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Q: What can I expect the multiple sclerosis to "do" to my body?
A: No one can tell you what will happen to you specifically when you have MS. This disease effects each person differently. Even the amount of nerve damage and where it occurs, can't tell the neurologist how much, if any, disability you will have.
Most people will have only six to seven symptoms over their entire lifetime. And many of these can go into remission. Some of the most common symptoms are sensory in nature. Numbness, unpleasant feelings, and Lhermitte's sign. These occur in about 42% of people with MS.
One piece of advice we received around the time Cir was first diagnosed with MS, was to "expect the best, but prepare for the worst". No one wants to believe that they will end up in a wheelchair, unable to move or care for themselves. But in life, this is a real possibility, with or without the diagnosis of MS.
Above all, the one piece of advice we try to give people, is to try and keep your body as healthy as possible. I know you have been diagnosed with multiple sclerosis, but there are things that we sometimes do to our bodies that are not very healthy. Smoking and drinking are two vices that you should avoid if you have MS. Anything else, like overeating and lack of exercise, can cause you to have health problems that will only serve to complicate more your already complicated life.
All we're saying is think long and hard about your lifestyle choices. Do all you can to make the healthiest choices you can.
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Q: Is MS hereditary?
A: This question has crossed our minds more than once since Cir's diagnosis and by then we already had three children. The short answer is no. According to our doctor, the chance that our children can also get MS is just a little higher than the general population. That is more about susceptibility than heredity.
Every person has about the same chance of developing MS as any one else. There is growing evidence that environmental factors which cause infections are most likely the cause.
One suggestion he made recently was to make sure our children were taking vitamin D supplements. While studying the patients that come to The Oak Clinic, he found that most of his patients had very low levels of vitamin D. The benefits of this vitamin for people with MS, have been around for quite a while in many of the natural health books.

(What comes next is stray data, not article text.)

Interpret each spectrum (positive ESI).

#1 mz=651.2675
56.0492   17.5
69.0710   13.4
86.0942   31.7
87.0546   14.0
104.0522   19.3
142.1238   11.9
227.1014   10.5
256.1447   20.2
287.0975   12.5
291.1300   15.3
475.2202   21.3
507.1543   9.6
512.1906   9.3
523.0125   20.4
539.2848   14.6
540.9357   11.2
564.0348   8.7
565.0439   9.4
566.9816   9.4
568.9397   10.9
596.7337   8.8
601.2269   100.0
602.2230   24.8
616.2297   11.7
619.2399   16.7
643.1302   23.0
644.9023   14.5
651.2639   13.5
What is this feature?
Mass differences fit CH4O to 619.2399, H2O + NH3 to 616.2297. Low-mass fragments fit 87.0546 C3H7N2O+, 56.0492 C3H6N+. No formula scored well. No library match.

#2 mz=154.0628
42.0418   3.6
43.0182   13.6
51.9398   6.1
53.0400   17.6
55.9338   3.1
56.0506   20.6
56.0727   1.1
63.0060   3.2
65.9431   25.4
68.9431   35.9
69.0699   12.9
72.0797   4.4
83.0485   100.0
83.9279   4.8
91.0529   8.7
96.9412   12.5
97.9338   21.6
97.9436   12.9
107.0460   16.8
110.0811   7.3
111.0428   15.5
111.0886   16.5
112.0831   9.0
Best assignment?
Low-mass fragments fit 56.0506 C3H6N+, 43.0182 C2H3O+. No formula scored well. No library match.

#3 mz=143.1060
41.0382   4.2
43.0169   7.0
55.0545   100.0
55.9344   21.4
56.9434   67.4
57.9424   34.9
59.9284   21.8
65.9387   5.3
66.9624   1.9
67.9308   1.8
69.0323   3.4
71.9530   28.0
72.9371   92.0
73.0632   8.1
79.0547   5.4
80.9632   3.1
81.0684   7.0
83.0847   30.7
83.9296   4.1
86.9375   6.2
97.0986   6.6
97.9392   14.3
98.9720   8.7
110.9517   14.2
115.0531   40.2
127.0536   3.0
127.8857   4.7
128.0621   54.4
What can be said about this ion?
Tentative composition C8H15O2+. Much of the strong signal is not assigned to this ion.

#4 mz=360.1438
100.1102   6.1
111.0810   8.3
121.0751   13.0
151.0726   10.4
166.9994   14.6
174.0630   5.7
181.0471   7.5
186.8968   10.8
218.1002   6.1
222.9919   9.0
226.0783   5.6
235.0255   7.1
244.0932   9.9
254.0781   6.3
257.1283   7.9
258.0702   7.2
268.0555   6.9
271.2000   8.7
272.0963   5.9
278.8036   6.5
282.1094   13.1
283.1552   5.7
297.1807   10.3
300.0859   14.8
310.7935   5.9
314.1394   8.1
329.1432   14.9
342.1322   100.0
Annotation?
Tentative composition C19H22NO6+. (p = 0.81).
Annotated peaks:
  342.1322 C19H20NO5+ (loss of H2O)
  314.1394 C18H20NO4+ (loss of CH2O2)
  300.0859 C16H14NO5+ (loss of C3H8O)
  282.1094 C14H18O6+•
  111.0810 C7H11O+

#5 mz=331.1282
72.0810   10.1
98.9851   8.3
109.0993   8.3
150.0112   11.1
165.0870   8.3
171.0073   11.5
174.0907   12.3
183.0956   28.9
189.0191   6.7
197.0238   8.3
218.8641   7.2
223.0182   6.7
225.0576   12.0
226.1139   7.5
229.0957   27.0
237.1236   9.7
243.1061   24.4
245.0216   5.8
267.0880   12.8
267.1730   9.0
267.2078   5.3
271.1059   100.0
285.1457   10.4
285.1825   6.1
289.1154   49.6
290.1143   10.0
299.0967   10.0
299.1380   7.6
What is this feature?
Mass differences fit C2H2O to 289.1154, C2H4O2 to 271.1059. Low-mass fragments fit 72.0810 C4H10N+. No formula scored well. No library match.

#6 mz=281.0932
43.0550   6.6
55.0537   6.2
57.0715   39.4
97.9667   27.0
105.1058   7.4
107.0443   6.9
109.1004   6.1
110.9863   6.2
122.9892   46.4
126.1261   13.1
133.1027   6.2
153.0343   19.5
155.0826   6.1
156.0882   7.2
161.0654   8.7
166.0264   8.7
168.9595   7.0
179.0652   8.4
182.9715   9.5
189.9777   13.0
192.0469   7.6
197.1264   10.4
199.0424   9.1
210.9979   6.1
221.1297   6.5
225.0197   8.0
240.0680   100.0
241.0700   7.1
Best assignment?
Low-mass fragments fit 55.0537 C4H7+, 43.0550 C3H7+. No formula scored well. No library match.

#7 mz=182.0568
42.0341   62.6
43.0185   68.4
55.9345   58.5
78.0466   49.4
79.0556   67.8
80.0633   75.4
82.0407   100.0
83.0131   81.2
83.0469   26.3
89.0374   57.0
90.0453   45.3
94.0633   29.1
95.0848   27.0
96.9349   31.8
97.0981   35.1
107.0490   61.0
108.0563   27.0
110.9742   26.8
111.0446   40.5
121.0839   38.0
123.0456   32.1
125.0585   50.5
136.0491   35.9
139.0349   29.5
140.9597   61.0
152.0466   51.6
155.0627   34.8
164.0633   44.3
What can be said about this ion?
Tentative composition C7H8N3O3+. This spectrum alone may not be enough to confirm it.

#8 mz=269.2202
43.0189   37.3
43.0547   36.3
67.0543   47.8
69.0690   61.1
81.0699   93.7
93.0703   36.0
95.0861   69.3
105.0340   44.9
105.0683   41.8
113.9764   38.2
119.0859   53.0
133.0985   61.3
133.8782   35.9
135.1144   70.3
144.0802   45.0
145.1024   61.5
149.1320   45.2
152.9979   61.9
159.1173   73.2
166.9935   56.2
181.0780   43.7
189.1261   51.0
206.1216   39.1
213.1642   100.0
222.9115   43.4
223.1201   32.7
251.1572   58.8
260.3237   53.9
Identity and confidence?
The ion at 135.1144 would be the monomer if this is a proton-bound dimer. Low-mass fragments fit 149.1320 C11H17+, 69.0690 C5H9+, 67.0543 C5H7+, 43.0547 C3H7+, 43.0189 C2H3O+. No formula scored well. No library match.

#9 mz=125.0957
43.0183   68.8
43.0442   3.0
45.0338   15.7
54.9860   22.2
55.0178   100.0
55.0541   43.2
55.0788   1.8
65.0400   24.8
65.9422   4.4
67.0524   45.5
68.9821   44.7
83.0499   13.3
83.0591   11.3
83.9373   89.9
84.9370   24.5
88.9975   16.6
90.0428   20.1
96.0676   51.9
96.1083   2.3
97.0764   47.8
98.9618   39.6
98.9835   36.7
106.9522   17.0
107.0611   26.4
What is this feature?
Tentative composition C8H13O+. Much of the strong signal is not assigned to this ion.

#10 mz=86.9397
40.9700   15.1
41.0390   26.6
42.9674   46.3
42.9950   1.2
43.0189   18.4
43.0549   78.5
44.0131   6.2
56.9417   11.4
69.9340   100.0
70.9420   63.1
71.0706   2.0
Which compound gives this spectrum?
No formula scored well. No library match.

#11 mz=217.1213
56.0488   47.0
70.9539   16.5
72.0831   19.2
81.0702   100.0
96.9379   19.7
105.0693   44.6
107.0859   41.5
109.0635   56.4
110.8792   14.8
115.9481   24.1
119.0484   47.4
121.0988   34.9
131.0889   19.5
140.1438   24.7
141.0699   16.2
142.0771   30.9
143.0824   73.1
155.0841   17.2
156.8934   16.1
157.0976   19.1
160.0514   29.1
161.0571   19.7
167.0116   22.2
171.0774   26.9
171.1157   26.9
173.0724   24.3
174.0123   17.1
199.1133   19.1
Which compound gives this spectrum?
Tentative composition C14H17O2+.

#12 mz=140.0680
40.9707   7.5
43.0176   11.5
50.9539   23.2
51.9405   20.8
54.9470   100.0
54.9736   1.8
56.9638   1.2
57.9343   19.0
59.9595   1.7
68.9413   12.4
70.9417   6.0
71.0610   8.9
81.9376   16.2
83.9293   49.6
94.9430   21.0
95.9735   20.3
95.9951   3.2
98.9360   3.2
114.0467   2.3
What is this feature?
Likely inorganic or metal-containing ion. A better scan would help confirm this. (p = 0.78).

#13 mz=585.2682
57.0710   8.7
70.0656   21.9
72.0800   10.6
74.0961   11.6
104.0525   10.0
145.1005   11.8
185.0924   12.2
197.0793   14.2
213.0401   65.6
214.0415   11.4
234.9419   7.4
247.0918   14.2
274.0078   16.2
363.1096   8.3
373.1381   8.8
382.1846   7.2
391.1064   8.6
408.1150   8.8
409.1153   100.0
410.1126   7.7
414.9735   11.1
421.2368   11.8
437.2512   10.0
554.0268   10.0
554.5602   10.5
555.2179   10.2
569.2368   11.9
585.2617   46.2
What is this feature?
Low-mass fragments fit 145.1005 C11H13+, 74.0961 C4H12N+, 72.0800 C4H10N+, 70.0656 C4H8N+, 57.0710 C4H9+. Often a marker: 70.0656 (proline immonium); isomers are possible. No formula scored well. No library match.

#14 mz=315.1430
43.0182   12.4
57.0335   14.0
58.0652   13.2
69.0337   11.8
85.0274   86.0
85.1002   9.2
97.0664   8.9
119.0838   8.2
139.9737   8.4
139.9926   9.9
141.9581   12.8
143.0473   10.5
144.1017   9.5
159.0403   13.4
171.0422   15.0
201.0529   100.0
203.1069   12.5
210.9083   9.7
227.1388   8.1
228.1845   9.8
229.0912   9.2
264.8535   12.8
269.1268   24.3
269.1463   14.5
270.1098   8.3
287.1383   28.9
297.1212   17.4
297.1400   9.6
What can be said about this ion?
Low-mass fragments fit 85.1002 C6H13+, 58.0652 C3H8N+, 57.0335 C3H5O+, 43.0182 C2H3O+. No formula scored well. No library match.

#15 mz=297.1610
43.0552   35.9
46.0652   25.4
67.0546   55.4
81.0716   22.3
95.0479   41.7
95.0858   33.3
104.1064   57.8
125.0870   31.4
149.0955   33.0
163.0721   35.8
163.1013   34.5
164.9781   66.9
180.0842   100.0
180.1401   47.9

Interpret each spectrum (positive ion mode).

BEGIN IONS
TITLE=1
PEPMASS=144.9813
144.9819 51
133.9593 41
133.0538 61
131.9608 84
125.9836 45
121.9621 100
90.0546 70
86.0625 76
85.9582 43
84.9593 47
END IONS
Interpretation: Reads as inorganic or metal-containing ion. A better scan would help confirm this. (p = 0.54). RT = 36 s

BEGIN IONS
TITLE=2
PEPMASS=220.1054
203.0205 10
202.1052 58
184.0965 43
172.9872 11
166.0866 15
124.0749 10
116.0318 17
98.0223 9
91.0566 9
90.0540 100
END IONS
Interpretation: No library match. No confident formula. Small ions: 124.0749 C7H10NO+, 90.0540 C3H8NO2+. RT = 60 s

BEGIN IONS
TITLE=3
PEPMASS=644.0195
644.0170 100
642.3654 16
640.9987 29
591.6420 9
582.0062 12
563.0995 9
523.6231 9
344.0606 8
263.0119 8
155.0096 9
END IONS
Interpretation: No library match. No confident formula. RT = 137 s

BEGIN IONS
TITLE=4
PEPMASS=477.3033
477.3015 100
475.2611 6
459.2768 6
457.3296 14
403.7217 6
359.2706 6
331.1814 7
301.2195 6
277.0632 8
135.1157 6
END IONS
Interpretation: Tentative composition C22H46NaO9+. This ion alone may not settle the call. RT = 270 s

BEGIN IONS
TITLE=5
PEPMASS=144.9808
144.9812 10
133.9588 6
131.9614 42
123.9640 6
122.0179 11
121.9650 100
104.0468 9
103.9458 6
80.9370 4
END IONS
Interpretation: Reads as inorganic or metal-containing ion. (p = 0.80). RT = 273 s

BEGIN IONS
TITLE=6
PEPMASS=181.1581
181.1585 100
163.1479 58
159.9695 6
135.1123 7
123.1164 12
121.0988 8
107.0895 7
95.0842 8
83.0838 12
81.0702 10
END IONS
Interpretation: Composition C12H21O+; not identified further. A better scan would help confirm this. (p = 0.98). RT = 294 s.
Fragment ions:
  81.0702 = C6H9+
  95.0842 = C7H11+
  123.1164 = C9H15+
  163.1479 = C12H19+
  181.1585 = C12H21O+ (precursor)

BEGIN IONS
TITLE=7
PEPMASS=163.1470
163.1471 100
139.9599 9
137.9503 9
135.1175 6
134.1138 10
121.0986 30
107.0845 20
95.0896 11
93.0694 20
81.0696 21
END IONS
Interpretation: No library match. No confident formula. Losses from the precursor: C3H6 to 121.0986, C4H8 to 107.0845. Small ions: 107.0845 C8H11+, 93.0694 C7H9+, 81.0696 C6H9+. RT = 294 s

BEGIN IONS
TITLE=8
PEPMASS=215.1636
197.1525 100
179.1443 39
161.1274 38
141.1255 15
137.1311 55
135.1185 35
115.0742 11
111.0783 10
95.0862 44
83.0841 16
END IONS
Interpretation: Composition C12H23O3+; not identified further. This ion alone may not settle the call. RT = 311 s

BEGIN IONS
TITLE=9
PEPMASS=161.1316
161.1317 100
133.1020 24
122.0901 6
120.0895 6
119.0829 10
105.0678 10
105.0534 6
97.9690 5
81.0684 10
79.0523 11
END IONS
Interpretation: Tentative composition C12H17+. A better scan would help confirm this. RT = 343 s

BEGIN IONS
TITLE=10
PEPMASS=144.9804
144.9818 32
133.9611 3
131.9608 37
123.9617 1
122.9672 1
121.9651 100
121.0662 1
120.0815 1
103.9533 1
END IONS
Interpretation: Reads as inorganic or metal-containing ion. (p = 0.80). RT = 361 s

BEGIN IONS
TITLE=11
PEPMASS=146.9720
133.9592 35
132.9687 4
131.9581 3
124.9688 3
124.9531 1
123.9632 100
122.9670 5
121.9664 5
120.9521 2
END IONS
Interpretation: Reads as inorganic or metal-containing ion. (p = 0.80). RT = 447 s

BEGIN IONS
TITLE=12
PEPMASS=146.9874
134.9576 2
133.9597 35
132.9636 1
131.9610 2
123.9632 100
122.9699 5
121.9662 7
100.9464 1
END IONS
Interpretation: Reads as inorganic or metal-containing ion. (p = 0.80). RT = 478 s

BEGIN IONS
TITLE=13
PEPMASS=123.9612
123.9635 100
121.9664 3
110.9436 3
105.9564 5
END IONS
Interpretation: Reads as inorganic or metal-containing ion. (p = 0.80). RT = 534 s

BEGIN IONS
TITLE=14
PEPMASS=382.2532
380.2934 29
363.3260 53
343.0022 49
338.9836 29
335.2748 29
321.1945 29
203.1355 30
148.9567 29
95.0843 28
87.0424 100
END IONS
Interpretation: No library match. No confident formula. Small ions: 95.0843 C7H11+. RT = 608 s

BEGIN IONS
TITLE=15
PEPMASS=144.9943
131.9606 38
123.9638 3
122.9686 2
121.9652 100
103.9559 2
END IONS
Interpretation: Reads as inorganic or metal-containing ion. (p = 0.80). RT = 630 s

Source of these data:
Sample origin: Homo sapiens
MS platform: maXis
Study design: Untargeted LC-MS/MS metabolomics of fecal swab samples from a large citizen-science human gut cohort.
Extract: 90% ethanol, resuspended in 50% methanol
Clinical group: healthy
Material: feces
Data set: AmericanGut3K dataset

We also know that vitamin D is made in our bodies when we are exposed to the sun. Because we live in an area where sunlight is limited during the winter months, it's probably a good idea to take supplements. It definitely can't hurt.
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Q: Is MS contagious?
A: Now, the answer to this questions is a little funny. First of all, let me answer it. No. MS is not contagious. If it was, there would be a lot more husbands and wives, partners, or family members who have MS. This is not the case. When people who live in close proximity to one another do get MS, it is most likely because each of them is susceptible to getting it. Similar factors in their medical histories or the environment they grew up in play a bigger role in who finally gets MS.
I told you there was something funny about this question, right. Well, you'll have to check back tomorrow in our blog. I'll write about it there. Don't forget to come back, it really was funny.
Update: Click here to read the story about MS being contagious.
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Q: How are others coping with MS on a daily basis and is there something they are doing that might be of help to me or my family?
are a great place to meet people with MS. By becoming a member of the National MS Society, you will receive a monthly newsletter which showcases the support groups in your area along with the times and dates they meet.
A: To answer this question, you will have to find others who live with MS. The best way to do this is to meet others like yourself. Support groups